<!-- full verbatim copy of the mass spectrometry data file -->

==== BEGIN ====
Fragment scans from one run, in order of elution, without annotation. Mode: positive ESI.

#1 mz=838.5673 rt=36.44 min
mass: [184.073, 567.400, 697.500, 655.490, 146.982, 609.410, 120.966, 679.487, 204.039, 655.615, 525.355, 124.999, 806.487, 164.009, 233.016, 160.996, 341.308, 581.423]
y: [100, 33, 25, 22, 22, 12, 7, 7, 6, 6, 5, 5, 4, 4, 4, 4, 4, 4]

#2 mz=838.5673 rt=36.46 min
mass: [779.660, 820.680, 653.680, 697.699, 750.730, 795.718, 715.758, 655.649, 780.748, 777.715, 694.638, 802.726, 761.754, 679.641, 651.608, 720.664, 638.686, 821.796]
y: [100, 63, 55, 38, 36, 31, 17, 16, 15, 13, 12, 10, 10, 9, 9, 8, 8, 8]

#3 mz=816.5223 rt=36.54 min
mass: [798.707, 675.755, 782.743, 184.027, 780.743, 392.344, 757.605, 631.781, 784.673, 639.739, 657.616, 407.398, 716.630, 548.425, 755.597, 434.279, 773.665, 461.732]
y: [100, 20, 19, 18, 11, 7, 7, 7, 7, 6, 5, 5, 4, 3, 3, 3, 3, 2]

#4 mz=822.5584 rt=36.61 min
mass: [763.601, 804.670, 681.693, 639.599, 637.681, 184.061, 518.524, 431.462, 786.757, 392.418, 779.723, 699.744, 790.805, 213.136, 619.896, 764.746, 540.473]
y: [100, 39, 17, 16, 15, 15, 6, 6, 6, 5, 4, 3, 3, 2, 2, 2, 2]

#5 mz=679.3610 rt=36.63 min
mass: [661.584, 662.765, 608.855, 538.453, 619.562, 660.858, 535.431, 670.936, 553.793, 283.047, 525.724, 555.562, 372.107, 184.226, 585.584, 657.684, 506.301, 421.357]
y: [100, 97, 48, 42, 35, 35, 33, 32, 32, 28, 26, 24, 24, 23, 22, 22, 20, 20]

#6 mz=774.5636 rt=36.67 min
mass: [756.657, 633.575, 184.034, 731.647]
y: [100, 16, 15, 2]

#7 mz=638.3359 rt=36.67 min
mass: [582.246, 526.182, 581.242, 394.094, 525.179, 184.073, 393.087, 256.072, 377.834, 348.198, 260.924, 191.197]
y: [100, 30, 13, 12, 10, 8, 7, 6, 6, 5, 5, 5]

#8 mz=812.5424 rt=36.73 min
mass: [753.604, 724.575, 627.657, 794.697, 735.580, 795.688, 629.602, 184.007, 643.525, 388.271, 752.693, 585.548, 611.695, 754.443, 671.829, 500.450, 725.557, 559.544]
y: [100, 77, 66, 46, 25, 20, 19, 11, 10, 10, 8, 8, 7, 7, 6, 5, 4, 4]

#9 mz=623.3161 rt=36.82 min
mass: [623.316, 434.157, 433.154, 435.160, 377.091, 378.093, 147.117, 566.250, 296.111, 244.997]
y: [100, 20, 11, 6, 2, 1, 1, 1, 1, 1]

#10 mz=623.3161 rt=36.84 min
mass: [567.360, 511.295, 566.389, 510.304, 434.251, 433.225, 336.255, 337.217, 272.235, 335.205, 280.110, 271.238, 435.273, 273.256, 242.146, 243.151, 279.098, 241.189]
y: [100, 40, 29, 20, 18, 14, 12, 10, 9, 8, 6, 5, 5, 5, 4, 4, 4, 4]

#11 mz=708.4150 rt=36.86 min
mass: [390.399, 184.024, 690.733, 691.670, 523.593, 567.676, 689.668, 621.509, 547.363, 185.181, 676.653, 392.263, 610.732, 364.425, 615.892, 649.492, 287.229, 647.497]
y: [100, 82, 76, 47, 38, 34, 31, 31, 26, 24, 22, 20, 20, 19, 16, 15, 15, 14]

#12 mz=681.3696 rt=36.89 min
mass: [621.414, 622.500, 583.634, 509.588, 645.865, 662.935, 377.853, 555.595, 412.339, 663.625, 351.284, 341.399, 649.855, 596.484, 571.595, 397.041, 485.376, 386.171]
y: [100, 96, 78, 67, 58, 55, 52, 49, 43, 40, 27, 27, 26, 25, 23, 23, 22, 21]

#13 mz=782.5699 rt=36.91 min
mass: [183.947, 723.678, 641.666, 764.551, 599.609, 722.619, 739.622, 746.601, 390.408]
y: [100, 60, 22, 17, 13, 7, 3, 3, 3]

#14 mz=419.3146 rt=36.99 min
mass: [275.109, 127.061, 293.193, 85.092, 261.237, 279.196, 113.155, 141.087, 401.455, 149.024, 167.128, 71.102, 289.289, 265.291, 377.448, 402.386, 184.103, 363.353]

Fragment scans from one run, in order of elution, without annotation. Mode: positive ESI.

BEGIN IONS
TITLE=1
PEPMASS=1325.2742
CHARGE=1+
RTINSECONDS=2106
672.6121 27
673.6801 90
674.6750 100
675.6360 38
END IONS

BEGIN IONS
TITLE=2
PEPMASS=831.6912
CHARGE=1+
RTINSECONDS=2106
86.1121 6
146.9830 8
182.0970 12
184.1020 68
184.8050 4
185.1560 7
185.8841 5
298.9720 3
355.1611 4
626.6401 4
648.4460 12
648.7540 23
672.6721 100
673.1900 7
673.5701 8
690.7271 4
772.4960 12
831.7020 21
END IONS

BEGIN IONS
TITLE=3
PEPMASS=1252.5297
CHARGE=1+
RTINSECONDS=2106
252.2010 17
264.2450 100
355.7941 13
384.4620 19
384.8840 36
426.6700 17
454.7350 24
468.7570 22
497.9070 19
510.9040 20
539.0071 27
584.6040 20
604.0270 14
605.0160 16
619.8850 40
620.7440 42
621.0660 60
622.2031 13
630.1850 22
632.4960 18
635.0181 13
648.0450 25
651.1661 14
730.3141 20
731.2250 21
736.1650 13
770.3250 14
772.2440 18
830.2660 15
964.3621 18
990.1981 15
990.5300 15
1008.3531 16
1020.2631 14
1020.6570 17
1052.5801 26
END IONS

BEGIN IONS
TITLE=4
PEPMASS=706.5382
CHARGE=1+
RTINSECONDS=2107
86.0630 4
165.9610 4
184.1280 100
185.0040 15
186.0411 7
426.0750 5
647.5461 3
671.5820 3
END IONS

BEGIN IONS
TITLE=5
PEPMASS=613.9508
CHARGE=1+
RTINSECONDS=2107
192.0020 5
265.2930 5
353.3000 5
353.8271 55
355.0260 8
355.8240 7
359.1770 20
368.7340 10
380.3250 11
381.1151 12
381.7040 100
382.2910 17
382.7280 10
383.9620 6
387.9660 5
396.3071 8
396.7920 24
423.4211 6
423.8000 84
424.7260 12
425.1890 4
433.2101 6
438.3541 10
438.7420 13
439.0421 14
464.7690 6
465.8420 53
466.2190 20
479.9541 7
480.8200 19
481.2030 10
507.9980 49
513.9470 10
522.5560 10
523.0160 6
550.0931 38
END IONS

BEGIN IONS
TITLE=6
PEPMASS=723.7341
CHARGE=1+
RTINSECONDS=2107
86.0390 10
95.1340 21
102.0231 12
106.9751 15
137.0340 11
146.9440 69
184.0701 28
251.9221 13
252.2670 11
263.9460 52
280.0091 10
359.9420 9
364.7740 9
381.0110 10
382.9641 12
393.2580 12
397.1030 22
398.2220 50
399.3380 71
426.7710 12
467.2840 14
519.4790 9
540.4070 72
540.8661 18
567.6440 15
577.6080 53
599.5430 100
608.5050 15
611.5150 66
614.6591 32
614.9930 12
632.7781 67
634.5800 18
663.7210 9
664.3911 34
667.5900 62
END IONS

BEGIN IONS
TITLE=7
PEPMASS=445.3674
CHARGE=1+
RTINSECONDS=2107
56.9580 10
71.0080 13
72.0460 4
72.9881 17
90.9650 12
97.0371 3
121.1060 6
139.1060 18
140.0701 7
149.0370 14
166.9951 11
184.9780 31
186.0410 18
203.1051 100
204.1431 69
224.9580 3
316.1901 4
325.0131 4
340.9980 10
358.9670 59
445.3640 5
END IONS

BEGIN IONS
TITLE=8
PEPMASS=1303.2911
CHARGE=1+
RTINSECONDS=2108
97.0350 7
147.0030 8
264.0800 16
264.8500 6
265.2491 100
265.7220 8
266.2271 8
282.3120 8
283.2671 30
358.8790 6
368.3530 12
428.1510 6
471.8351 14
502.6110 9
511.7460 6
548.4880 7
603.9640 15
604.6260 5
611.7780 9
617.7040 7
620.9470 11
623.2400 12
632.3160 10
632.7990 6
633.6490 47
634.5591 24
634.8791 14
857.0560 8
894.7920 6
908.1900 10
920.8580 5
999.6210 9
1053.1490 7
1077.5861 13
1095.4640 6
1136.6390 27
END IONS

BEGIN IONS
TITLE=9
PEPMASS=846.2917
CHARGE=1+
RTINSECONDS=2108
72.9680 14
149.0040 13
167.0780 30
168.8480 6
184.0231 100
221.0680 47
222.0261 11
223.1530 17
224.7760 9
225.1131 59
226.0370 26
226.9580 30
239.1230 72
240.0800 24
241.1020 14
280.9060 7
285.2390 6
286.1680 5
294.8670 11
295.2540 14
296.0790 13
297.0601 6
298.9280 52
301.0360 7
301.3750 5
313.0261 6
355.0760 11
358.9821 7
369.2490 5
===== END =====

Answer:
Fragment scans from one run, in order of elution, without annotation. Mode: positive ESI.

#1 mz=838.5673 rt=36.44 min
mass: [184.073, 567.400, 697.500, 655.490, 146.982, 609.410, 120.966, 679.487, 204.039, 655.615, 525.355, 124.999, 806.487, 164.009, 233.016, 160.996, 341.308, 581.423]
y: [100, 33, 25, 22, 22, 12, 7, 7, 6, 6, 5, 5, 4, 4, 4, 4, 4, 4]

#2 mz=838.5673 rt=36.46 min
mass: [779.660, 820.680, 653.680, 697.699, 750.730, 795.718, 715.758, 655.649, 780.748, 777.715, 694.638, 802.726, 761.754, 679.641, 651.608, 720.664, 638.686, 821.796]
y: [100, 63, 55, 38, 36, 31, 17, 16, 15, 13, 12, 10, 10, 9, 9, 8, 8, 8]

#3 mz=816.5223 rt=36.54 min
mass: [798.707, 675.755, 782.743, 184.027, 780.743, 392.344, 757.605, 631.781, 784.673, 639.739, 657.616, 407.398, 716.630, 548.425, 755.597, 434.279, 773.665, 461.732]
y: [100, 20, 19, 18, 11, 7, 7, 7, 7, 6, 5, 5, 4, 3, 3, 3, 3, 2]

#4 mz=822.5584 rt=36.61 min
mass: [763.601, 804.670, 681.693, 639.599, 637.681, 184.061, 518.524, 431.462, 786.757, 392.418, 779.723, 699.744, 790.805, 213.136, 619.896, 764.746, 540.473]
y: [100, 39, 17, 16, 15, 15, 6, 6, 6, 5, 4, 3, 3, 2, 2, 2, 2]

#5 mz=679.3610 rt=36.63 min
mass: [661.584, 662.765, 608.855, 538.453, 619.562, 660.858, 535.431, 670.936, 553.793, 283.047, 525.724, 555.562, 372.107, 184.226, 585.584, 657.684, 506.301, 421.357]
y: [100, 97, 48, 42, 35, 35, 33, 32, 32, 28, 26, 24, 24, 23, 22, 22, 20, 20]

#6 mz=774.5636 rt=36.67 min
mass: [756.657, 633.575, 184.034, 731.647]
y: [100, 16, 15, 2]

#7 mz=638.3359 rt=36.67 min
mass: [582.246, 526.182, 581.242, 394.094, 525.179, 184.073, 393.087, 256.072, 377.834, 348.198, 260.924, 191.197]
y: [100, 30, 13, 12, 10, 8, 7, 6, 6, 5, 5, 5]

#8 mz=812.5424 rt=36.73 min
mass: [753.604, 724.575, 627.657, 794.697, 735.580, 795.688, 629.602, 184.007, 643.525, 388.271, 752.693, 585.548, 611.695, 754.443, 671.829, 500.450, 725.557, 559.544]
y: [100, 77, 66, 46, 25, 20, 19, 11, 10, 10, 8, 8, 7, 7, 6, 5, 4, 4]

#9 mz=623.3161 rt=36.82 min
mass: [623.316, 434.157, 433.154, 435.160, 377.091, 378.093, 147.117, 566.250, 296.111, 244.997]
y: [100, 20, 11, 6, 2, 1, 1, 1, 1, 1]

#10 mz=623.3161 rt=36.84 min
mass: [567.360, 511.295, 566.389, 510.304, 434.251, 433.225, 336.255, 337.217, 272.235, 335.205, 280.110, 271.238, 435.273, 273.256, 242.146, 243.151, 279.098, 241.189]
y: [100, 40, 29, 20, 18, 14, 12, 10, 9, 8, 6, 5, 5, 5, 4, 4, 4, 4]

#11 mz=708.4150 rt=36.86 min
mass: [390.399, 184.024, 690.733, 691.670, 523.593, 567.676, 689.668, 621.509, 547.363, 185.181, 676.653, 392.263, 610.732, 364.425, 615.892, 649.492, 287.229, 647.497]
y: [100, 82, 76, 47, 38, 34, 31, 31, 26, 24, 22, 20, 20, 19, 16, 15, 15, 14]

#12 mz=681.3696 rt=36.89 min
mass: [621.414, 622.500, 583.634, 509.588, 645.865, 662.935, 377.853, 555.595, 412.339, 663.625, 351.284, 341.399, 649.855, 596.484, 571.595, 397.041, 485.376, 386.171]
y: [100, 96, 78, 67, 58, 55, 52, 49, 43, 40, 27, 27, 26, 25, 23, 23, 22, 21]

#13 mz=782.5699 rt=36.91 min
mass: [183.947, 723.678, 641.666, 764.551, 599.609, 722.619, 739.622, 746.601, 390.408]
y: [100, 60, 22, 17, 13, 7, 3, 3, 3]

#14 mz=419.3146 rt=36.99 min
mass: [275.109, 127.061, 293.193, 85.092, 261.237, 279.196, 113.155, 141.087, 401.455, 149.024, 167.128, 71.102, 289.289, 265.291, 377.448, 402.386, 184.103, 363.353]

Fragment scans from one run, in order of elution, without annotation. Mode: positive ESI.

BEGIN IONS
TITLE=1
PEPMASS=1325.2742
CHARGE=1+
RTINSECONDS=2106
672.6121 27
673.6801 90
674.6750 100
675.6360 38
END IONS

BEGIN IONS
TITLE=2
PEPMASS=831.6912
CHARGE=1+
RTINSECONDS=2106
86.1121 6
146.9830 8
182.0970 12
184.1020 68
184.8050 4
185.1560 7
185.8841 5
298.9720 3
355.1611 4
626.6401 4
648.4460 12
648.7540 23
672.6721 100
673.1900 7
673.5701 8
690.7271 4
772.4960 12
831.7020 21
END IONS

BEGIN IONS
TITLE=3
PEPMASS=1252.5297
CHARGE=1+
RTINSECONDS=2106
252.2010 17
264.2450 100
355.7941 13
384.4620 19
384.8840 36
426.6700 17
454.7350 24
468.7570 22
497.9070 19
510.9040 20
539.0071 27
584.6040 20
604.0270 14
605.0160 16
619.8850 40
620.7440 42
621.0660 60
622.2031 13
630.1850 22
632.4960 18
635.0181 13
648.0450 25
651.1661 14
730.3141 20
731.2250 21
736.1650 13
770.3250 14
772.2440 18
830.2660 15
964.3621 18
990.1981 15
990.5300 15
1008.3531 16
1020.2631 14
1020.6570 17
1052.5801 26
END IONS

BEGIN IONS
TITLE=4
PEPMASS=706.5382
CHARGE=1+
RTINSECONDS=2107
86.0630 4
165.9610 4
184.1280 100
185.0040 15
186.0411 7
426.0750 5
647.5461 3
671.5820 3
END IONS

BEGIN IONS
TITLE=5
PEPMASS=613.9508
CHARGE=1+
RTINSECONDS=2107
192.0020 5
265.2930 5
353.3000 5
353.8271 55
355.0260 8
355.8240 7
359.1770 20
368.7340 10
380.3250 11
381.1151 12
381.7040 100
382.2910 17
382.7280 10
383.9620 6
387.9660 5
396.3071 8
396.7920 24
423.4211 6
423.8000 84
424.7260 12
425.1890 4
433.2101 6
438.3541 10
438.7420 13
439.0421 14
464.7690 6
465.8420 53
466.2190 20
479.9541 7
480.8200 19
481.2030 10
507.9980 49
513.9470 10
522.5560 10
523.0160 6
550.0931 38
END IONS

BEGIN IONS
TITLE=6
PEPMASS=723.7341
CHARGE=1+
RTINSECONDS=2107
86.0390 10
95.1340 21
102.0231 12
106.9751 15
137.0340 11
146.9440 69
184.0701 28
251.9221 13
252.2670 11
263.9460 52
280.0091 10
359.9420 9
364.7740 9
381.0110 10
382.9641 12
393.2580 12
397.1030 22
398.2220 50
399.3380 71
426.7710 12
467.2840 14
519.4790 9
540.4070 72
540.8661 18
567.6440 15
577.6080 53
599.5430 100
608.5050 15
611.5150 66
614.6591 32
614.9930 12
632.7781 67
634.5800 18
663.7210 9
664.3911 34
667.5900 62
END IONS

BEGIN IONS
TITLE=7
PEPMASS=445.3674
CHARGE=1+
RTINSECONDS=2107
56.9580 10
71.0080 13
72.0460 4
72.9881 17
90.9650 12
97.0371 3
121.1060 6
139.1060 18
140.0701 7
149.0370 14
166.9951 11
184.9780 31
186.0410 18
203.1051 100
204.1431 69
224.9580 3
316.1901 4
325.0131 4
340.9980 10
358.9670 59
445.3640 5
END IONS

BEGIN IONS
TITLE=8
PEPMASS=1303.2911
CHARGE=1+
RTINSECONDS=2108
97.0350 7
147.0030 8
264.0800 16
264.8500 6
265.2491 100
265.7220 8
266.2271 8
282.3120 8
283.2671 30
358.8790 6
368.3530 12
428.1510 6
471.8351 14
502.6110 9
511.7460 6
548.4880 7
603.9640 15
604.6260 5
611.7780 9
617.7040 7
620.9470 11
623.2400 12
632.3160 10
632.7990 6
633.6490 47
634.5591 24
634.8791 14
857.0560 8
894.7920 6
908.1900 10
920.8580 5
999.6210 9
1053.1490 7
1077.5861 13
1095.4640 6
1136.6390 27
END IONS

BEGIN IONS
TITLE=9
PEPMASS=846.2917
CHARGE=1+
RTINSECONDS=2108
72.9680 14
149.0040 13
167.0780 30
168.8480 6
184.0231 100
221.0680 47
222.0261 11
223.1530 17
224.7760 9
225.1131 59
226.0370 26
226.9580 30
239.1230 72
240.0800 24
241.1020 14
280.9060 7
285.2390 6
286.1680 5
294.8670 11
295.2540 14
296.0790 13
297.0601 6
298.9280 52
301.0360 7
301.3750 5
313.0261 6
355.0760 11
358.9821 7
369.2490 5